I scrolled through my “newsfeed” on Facebook and came upon one of those memes that is also an informal poll. It was posted by one of my cousins, therefore I knew it was not one of those phishing expeditions by hackers that are so common on social media. It asked, “Which is hardest for you to say? 1. I love you 2. I was wrong, I’m sorry 3. I need help”.
I pondered the meme for a few seconds then typed “3” in the comment box. I slowly scrolled through the other comments and saw that most people responded with “3”. There were a few people who typed “2 and 3” and a couple of folks typed “1 and 3”. However, overall, the most difficult thing for the respondents of the informal poll showed that asking for help is the most difficult thing to say.
Although I expected more people to say it’s most difficult to apologize, I wasn’t surprised that it’s harder to ask for help. After all, we have been socialized by religion and family that it is virtuous and best to be self-reliant. We are advised to offer help and assistance, not ask for it. Asking for help is looked down upon in our modern culture.
One of the respondents typed more than just a “3”, he added that he’s too egotistical to ask for help. The Facebook “friend” was spot on. We might be reluctant to request help because we’re too proud to ask for it. The silly cliché of a male driver not wanting to stop and ask directions to a destination is an example of this tendency. If one does not have GPS or if the GPS device is unreliable, we save a lot of time and frustration if we just ask for directions. Most folks are glad to help.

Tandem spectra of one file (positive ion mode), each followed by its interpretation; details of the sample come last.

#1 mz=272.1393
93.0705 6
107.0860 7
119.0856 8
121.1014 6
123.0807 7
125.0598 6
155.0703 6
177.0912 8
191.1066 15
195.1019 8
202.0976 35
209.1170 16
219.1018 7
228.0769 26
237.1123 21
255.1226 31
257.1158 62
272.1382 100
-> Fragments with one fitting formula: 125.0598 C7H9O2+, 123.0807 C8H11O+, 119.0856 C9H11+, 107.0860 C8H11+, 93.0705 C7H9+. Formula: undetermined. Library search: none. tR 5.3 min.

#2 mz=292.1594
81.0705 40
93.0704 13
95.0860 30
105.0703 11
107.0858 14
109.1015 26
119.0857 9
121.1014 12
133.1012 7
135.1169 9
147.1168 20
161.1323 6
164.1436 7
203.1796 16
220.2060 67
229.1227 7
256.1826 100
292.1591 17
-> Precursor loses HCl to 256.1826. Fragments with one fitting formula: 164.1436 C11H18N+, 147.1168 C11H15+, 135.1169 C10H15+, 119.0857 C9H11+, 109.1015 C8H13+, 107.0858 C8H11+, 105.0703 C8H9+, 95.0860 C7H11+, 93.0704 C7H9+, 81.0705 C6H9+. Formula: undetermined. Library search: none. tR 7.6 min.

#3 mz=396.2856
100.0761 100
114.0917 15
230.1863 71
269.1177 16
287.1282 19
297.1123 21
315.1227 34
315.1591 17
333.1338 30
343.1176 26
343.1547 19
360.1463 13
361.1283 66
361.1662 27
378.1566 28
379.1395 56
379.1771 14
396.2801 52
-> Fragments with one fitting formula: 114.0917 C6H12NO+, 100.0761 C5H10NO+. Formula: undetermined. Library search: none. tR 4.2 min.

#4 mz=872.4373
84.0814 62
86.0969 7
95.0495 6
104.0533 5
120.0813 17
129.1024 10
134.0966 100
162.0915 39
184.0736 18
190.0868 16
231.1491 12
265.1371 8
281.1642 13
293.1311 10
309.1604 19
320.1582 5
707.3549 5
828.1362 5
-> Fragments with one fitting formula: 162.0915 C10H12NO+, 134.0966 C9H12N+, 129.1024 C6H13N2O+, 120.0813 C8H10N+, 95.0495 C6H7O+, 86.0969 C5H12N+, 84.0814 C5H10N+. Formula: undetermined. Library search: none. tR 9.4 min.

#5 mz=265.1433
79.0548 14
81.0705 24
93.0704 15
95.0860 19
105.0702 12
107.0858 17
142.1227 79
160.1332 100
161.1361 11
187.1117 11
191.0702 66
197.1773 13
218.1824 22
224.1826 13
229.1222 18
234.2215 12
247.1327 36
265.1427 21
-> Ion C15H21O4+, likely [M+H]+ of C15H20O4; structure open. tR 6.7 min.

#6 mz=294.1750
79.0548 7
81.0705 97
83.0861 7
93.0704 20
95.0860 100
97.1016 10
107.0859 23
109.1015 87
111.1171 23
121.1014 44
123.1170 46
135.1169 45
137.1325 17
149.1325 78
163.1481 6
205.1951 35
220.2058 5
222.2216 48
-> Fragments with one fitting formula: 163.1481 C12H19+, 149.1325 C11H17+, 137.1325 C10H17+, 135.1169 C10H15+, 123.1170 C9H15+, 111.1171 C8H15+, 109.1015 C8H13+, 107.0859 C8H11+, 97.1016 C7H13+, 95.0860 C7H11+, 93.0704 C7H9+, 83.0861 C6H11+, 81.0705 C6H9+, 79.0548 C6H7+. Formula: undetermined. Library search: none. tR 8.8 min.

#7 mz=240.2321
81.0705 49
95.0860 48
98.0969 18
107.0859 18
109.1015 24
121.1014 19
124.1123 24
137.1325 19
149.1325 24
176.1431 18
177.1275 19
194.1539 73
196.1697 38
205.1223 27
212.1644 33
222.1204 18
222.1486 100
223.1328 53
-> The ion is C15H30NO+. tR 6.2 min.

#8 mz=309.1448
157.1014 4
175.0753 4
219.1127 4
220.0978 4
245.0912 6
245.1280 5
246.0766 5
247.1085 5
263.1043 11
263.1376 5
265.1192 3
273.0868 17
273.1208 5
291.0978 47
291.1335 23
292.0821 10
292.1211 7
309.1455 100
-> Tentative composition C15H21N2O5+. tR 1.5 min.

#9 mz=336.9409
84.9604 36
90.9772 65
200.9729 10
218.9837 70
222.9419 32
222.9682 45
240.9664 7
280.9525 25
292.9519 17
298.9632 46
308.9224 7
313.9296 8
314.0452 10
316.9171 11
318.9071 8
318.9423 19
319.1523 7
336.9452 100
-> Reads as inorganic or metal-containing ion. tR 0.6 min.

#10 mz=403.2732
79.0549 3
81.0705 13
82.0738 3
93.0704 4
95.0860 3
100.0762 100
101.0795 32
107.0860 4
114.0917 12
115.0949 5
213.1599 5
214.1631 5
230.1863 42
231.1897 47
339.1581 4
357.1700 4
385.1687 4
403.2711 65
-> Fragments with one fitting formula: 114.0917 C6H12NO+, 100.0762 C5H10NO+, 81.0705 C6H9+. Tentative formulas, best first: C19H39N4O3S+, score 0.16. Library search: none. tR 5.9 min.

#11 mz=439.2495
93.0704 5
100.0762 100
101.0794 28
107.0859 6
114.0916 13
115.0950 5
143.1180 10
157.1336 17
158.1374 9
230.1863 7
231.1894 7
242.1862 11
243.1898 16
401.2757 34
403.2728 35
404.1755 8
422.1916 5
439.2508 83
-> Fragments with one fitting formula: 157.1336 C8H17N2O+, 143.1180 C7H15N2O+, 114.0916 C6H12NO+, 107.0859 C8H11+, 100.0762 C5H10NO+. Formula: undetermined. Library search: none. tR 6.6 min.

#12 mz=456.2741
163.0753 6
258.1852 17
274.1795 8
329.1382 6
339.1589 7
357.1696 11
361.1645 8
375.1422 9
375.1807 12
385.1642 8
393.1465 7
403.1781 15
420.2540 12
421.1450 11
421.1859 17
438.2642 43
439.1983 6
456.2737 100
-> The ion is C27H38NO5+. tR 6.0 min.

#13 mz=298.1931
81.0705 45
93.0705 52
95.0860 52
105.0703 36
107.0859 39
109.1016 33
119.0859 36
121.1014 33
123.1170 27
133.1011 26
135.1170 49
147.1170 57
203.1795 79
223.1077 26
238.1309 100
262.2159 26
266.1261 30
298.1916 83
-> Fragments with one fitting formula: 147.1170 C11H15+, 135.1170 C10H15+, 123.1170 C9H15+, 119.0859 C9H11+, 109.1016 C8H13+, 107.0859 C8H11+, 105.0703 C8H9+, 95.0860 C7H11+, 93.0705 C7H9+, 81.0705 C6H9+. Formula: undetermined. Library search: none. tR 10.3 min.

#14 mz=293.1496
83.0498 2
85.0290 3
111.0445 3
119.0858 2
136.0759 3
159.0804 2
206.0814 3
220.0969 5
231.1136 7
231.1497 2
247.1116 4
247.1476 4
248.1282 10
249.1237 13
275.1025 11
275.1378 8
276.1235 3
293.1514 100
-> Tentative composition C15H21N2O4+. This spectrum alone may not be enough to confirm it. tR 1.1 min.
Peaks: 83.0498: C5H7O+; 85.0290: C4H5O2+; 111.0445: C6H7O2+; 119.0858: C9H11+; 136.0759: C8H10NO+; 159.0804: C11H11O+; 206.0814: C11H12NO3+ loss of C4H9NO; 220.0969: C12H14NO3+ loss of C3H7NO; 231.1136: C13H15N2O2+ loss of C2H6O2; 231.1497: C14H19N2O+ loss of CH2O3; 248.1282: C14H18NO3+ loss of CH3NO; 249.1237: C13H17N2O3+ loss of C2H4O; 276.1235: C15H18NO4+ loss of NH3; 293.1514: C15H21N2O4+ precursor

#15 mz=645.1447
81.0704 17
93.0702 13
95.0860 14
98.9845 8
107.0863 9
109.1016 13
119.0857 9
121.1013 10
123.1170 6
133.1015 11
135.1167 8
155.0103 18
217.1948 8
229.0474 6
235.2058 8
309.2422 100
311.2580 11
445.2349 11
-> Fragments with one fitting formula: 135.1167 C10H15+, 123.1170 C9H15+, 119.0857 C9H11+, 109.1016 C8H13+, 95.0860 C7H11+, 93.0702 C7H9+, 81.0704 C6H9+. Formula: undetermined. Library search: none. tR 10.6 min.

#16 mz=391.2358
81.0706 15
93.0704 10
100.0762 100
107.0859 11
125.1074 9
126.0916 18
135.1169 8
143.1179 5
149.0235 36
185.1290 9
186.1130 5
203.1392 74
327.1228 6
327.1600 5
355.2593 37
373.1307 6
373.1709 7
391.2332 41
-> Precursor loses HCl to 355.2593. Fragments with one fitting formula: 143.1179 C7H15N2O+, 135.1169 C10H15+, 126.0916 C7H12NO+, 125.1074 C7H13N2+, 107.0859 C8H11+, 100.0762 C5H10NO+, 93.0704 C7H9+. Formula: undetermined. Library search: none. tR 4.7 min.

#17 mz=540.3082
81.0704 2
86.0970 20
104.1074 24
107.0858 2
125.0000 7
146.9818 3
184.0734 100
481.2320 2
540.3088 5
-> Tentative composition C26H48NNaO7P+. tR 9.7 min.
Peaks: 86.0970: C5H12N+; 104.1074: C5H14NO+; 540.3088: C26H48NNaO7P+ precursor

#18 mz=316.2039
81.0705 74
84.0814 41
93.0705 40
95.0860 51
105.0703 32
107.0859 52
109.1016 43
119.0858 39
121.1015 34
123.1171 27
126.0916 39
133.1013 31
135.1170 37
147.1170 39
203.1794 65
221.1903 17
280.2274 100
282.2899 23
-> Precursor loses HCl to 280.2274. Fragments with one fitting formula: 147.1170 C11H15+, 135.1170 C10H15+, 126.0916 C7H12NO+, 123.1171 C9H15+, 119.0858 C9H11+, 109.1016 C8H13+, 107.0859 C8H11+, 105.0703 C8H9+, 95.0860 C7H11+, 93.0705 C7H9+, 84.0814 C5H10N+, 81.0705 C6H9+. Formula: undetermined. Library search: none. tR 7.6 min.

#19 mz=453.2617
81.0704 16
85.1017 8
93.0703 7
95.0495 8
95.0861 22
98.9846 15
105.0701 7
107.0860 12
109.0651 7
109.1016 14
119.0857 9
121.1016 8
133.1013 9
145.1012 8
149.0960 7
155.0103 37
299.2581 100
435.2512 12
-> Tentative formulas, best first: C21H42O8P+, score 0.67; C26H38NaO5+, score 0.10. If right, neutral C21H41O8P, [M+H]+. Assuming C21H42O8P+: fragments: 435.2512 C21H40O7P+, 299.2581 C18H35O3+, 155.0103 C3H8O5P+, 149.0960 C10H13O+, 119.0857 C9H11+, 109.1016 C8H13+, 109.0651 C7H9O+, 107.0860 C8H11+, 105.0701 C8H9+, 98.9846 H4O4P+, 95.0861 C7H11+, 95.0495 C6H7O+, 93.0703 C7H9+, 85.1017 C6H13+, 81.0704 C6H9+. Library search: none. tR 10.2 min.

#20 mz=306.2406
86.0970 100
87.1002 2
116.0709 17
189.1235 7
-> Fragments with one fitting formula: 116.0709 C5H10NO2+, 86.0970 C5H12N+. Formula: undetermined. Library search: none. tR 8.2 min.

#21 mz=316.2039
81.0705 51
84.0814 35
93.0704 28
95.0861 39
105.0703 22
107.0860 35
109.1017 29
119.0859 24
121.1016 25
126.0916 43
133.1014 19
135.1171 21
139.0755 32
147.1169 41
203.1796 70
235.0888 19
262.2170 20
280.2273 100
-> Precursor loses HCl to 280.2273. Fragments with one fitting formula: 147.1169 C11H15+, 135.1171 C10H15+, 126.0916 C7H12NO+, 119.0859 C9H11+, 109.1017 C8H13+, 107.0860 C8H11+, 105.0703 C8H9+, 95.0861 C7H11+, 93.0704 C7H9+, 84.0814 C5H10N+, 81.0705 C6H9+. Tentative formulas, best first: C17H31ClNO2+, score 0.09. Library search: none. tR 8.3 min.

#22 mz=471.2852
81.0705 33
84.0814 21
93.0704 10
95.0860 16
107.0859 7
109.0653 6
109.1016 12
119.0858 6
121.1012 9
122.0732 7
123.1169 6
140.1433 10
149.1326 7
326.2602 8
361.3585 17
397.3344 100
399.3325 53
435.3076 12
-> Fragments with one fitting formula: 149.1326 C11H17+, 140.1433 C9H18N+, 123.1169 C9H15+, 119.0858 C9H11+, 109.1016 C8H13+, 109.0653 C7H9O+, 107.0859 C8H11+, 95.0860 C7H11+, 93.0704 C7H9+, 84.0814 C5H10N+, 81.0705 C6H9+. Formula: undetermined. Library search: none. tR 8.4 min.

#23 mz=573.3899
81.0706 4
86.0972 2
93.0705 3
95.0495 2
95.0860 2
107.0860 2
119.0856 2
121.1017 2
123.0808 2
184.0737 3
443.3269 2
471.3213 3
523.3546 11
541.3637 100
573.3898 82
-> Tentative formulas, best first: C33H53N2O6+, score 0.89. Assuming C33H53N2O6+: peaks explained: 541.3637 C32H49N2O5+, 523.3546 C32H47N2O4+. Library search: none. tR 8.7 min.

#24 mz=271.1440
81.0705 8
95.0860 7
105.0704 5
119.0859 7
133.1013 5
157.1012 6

When you think about this a little longer, when we stop to ask directions, we’re giving someone else a chance to be virtuous and extend a helping hand. In other words, you’re allowing a stranger to be a little bit better person. That’s kind of a big deal. So, by asking for directions, the other person helps you locate your destination and you bring out the other person’s virtuous helpful nature. This is a display of mutual cooperation.
On the larger, historical scale, we notice that the rulers who stubbornly refrained from asking for help and advise usually lost their empires and lives in the long run. After all, know-it-alls are not only annoying, their pride is a screen that obscures wisdom. Pretending to be an expert generally hinders the acquisition of actual knowledge. The leaders who employed a cabinet of advisors and consulted them about difficult problems of state, usually succeeded or at least are looked upon favorably by historians.
Strangely enough, the strongest people are those who are not too proud to request assistance. This is not to say that we should not put forth effort and ask others to do our work for us; that’s laziness. Asking for help that is necessary, is part of working together. The solution to a big problem might be found simply by asking someone to help.
True Renaissance women and men are very rare in society. Even Leonardo da Vinci sometimes asked for help. After all, at one time, he was an artist’s apprentice. Most importantly, da Vinci had to request commissions from the city of Florence, Italy. He also needed financial help from benefactors such as Duke Ludovico Sforza. We need to remember that da Vinci employed apprentices and students. The extent of collaboration with these assistants is not clear. In the case of his “apocryphal” masterpieces, scholars do not agree about the extent of the associates’ contributions to them.
I’m glad for that simple Facebook meme. It triggered some self-reflection and analysis. It reminded me that it’s OK to ask for help when needed.